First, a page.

What is a ‘temporary work agency’ for the purposes of the Regulations?

The Regulations use the term ‘temporary work agency’ rather than employment agency or business which is used in other legislation. A temporary work agency includes the agency which supplies the 
worker to the hirer, any umbrella companies and any master or neutral vendors in the supply chain. This is important for the purposes of liability under the Regulations and means that all those suppliers are responsible for ensuring that the agency worker receives his/her entitlements. It is important therefore that contracts between hirers and master or neutral vendors deal appropriately with the Regulations and in particular with the flow of information down the supply chain.
 

When does an agency worker qualify for equal treatment?

Except for the Day One rights (detailed below) the agency worker will be entitled to equal treatment once 12 weeks of employment in the same role at the same hirer has been completed. This is irrespective of the working pattern (e.g. full time or part time). It is also irrespective of which or how many agencies supplied the agency worker to do the same role at the hirer.
 
A new qualifying period will begin only if a new assignment with the same hirer is substantively different (and that does not mean simply changing a job title), or if there is a break of more than six weeks between assignments in the same role. The qualifying period will be paused (rather than stopped) if the worker takes:
  • A break for any reason that is less than 6 weeks
  • Sickness absence for up to 28 weeks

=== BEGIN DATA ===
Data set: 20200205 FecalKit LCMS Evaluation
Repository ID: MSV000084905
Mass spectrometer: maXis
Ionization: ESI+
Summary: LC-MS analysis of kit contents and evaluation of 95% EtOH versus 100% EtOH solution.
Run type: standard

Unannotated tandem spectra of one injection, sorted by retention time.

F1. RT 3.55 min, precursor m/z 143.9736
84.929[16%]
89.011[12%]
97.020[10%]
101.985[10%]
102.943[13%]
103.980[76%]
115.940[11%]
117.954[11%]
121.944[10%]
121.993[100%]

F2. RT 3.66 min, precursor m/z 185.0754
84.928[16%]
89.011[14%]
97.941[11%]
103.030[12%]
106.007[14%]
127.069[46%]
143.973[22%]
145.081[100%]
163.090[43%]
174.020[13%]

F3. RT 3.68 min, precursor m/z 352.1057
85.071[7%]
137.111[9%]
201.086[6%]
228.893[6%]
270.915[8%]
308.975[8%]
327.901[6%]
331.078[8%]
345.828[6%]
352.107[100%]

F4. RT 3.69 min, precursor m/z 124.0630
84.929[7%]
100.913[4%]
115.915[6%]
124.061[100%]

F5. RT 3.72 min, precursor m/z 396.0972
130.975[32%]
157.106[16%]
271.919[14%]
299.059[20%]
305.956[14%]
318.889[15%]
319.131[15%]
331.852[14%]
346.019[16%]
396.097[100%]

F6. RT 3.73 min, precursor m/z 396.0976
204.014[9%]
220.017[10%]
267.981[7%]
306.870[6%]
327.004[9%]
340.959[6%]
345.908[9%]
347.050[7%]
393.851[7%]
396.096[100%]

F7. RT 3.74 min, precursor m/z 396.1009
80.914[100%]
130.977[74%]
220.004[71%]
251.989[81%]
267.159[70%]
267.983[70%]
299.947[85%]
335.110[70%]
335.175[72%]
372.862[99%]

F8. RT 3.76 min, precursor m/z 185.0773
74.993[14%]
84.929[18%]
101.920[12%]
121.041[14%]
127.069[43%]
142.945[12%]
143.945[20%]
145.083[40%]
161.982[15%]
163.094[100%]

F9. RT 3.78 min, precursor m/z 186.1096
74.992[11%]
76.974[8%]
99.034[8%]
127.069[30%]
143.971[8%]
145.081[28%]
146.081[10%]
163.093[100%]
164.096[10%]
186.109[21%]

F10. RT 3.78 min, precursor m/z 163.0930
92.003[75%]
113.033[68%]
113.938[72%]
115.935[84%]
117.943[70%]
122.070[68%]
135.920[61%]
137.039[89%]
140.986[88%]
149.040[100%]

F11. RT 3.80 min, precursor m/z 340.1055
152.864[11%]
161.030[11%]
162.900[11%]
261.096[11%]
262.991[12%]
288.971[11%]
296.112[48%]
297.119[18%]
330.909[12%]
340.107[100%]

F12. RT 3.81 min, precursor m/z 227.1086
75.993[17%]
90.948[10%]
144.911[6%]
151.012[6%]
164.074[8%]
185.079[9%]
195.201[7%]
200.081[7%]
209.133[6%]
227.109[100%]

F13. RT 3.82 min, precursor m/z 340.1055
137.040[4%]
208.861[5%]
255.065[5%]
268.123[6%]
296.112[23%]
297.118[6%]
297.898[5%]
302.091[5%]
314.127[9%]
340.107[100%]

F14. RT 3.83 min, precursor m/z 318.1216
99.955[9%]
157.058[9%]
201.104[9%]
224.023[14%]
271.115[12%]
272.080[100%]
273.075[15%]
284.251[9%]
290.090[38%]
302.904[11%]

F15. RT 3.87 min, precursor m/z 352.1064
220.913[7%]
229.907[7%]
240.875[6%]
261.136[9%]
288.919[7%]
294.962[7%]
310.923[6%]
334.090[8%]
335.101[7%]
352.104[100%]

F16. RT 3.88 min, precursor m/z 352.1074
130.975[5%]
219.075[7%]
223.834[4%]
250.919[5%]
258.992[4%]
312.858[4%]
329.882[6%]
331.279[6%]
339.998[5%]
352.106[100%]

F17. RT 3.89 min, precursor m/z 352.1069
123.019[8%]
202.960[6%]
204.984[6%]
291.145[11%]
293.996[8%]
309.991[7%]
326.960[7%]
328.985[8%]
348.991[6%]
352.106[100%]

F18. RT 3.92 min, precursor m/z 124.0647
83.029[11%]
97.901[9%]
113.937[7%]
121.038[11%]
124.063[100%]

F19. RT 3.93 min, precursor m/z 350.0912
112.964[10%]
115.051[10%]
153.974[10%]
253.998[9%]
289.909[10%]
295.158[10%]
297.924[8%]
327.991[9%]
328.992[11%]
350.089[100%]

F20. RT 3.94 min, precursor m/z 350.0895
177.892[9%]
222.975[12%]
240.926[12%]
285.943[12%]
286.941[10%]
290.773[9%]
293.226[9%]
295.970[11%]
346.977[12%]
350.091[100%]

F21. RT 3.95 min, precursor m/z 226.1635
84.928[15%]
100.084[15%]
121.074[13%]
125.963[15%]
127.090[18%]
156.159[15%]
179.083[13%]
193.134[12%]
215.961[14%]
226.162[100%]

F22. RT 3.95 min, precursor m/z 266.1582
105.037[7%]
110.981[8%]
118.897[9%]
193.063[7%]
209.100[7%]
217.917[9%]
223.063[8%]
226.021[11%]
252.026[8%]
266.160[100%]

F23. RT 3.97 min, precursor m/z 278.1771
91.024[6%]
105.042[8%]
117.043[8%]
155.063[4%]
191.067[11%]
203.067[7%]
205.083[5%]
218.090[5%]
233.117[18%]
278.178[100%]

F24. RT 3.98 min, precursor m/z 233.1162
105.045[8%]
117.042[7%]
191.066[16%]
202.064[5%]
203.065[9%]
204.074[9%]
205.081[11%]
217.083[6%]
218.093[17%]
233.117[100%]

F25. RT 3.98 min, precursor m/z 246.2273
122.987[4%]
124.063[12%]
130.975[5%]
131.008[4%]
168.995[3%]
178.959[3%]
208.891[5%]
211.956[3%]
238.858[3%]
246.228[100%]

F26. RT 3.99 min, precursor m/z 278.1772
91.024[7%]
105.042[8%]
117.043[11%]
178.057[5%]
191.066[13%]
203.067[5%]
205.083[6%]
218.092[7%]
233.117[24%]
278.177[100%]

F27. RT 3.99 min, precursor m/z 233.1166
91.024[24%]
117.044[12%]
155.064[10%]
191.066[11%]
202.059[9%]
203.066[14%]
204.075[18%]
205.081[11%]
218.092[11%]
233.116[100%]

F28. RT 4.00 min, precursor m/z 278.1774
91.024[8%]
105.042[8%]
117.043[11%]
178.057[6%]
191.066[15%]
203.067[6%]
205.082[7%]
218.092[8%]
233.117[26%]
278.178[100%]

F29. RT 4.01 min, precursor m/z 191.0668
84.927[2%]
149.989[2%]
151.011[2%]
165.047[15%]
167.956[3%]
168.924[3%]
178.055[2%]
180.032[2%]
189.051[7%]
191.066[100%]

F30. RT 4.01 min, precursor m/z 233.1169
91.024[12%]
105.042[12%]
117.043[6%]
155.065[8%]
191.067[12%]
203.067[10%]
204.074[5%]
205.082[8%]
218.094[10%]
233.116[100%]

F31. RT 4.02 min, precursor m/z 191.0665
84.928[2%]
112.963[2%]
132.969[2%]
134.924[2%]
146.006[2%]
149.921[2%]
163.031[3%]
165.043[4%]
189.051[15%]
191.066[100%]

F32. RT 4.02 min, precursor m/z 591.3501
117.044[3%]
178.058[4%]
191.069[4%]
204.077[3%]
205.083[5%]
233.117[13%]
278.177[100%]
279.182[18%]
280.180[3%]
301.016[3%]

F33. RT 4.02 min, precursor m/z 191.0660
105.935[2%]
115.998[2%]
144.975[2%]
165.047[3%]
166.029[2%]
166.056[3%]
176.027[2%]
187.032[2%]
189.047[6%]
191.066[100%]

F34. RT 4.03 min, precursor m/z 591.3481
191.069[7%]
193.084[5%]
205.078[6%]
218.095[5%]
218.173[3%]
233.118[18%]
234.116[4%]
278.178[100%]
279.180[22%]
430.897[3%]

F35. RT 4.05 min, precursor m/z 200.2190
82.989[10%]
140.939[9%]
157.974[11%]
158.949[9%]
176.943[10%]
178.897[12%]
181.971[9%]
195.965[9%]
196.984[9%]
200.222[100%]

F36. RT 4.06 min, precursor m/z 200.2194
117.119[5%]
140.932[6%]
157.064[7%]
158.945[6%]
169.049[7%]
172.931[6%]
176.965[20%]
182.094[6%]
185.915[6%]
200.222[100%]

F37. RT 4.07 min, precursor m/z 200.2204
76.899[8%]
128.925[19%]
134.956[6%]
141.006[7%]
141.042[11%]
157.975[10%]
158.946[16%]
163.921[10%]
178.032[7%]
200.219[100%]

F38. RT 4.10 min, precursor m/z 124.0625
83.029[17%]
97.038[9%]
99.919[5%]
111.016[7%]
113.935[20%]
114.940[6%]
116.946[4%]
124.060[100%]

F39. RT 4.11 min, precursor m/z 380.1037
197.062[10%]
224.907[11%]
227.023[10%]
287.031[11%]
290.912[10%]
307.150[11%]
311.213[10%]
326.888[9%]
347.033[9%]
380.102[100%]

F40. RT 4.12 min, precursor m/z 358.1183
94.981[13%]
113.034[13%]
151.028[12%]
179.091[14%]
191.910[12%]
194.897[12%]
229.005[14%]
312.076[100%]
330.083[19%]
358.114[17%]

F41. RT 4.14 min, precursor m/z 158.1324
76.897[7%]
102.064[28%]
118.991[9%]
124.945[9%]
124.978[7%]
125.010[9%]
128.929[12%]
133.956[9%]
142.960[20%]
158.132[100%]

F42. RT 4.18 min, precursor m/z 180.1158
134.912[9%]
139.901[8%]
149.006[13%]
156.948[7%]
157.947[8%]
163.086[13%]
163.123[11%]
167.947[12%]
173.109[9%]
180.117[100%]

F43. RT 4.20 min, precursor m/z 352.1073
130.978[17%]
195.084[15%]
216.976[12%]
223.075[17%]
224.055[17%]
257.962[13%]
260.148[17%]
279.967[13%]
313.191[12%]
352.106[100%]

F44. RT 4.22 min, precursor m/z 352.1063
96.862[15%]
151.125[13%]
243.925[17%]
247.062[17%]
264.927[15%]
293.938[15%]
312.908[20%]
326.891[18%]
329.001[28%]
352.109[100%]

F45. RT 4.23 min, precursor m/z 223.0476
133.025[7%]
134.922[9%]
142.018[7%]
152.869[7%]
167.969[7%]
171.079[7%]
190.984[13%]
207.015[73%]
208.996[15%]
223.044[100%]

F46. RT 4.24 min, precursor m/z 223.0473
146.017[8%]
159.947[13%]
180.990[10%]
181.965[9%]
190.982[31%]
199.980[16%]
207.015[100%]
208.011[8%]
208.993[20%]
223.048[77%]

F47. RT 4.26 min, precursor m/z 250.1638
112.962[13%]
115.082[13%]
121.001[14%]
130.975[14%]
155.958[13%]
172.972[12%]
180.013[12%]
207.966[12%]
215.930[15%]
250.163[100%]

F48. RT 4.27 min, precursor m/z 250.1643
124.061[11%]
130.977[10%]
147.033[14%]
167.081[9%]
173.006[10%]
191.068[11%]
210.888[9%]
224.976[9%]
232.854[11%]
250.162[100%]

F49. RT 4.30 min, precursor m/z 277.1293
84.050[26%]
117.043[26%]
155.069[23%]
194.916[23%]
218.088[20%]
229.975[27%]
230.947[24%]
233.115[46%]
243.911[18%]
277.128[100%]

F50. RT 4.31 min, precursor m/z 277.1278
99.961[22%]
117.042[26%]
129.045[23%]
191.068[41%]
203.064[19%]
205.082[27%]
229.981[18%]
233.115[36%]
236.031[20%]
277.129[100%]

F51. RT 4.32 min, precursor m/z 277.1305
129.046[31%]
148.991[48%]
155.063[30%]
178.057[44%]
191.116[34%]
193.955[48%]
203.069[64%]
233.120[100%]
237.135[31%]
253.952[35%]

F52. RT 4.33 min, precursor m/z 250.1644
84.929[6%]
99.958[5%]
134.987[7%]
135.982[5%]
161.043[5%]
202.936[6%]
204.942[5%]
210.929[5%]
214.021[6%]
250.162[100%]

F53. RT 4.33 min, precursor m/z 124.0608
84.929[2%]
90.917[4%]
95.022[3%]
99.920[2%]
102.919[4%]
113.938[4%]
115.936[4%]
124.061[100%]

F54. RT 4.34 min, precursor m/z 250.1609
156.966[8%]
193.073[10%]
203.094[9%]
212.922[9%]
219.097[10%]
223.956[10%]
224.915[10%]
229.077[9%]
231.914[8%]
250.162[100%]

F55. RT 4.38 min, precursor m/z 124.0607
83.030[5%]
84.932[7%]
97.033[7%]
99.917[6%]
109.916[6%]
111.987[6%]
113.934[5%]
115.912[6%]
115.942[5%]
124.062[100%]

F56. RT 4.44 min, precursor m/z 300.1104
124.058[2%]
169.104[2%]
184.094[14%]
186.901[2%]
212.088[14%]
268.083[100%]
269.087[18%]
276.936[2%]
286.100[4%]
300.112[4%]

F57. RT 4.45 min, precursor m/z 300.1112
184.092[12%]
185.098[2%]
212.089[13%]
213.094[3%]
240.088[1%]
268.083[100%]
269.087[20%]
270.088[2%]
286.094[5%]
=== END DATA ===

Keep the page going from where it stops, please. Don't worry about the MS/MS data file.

• Annual Leave 
  • Shutdown i.e. company closure, school holidays 
  • Jury service for up to 28 weeks
  • Industrial action
Thus it is clear that an agency worker does not have to work for 12 consecutive weeks via the same agency to qualify for the right to equal treatment. They can accrue the 12 weeks’ qualifying service over a much longer period of work and through more than one agency. There are concerns about how agencies will effectively monitor workers who have a series of ad hoc assignments with the same hirer and the REC will continue to engage with BIS for further guidance.

What does equal treatment mean?

After an agency worker has worked for 12 calendar weeks in the same role at the same company, he/she will be entitled to equal treatment, irrespective of the number of agencies that supplied the worker or whether employment is full or part-time. Any time worked during a week will be counted as ‘one week’– even if only a few hours are worked in that week.
 
The table below illustrates what is and isn’t included following the successful completion of a 12 week qualifying period.
Please note that this list is not exhaustive, but includes the key items.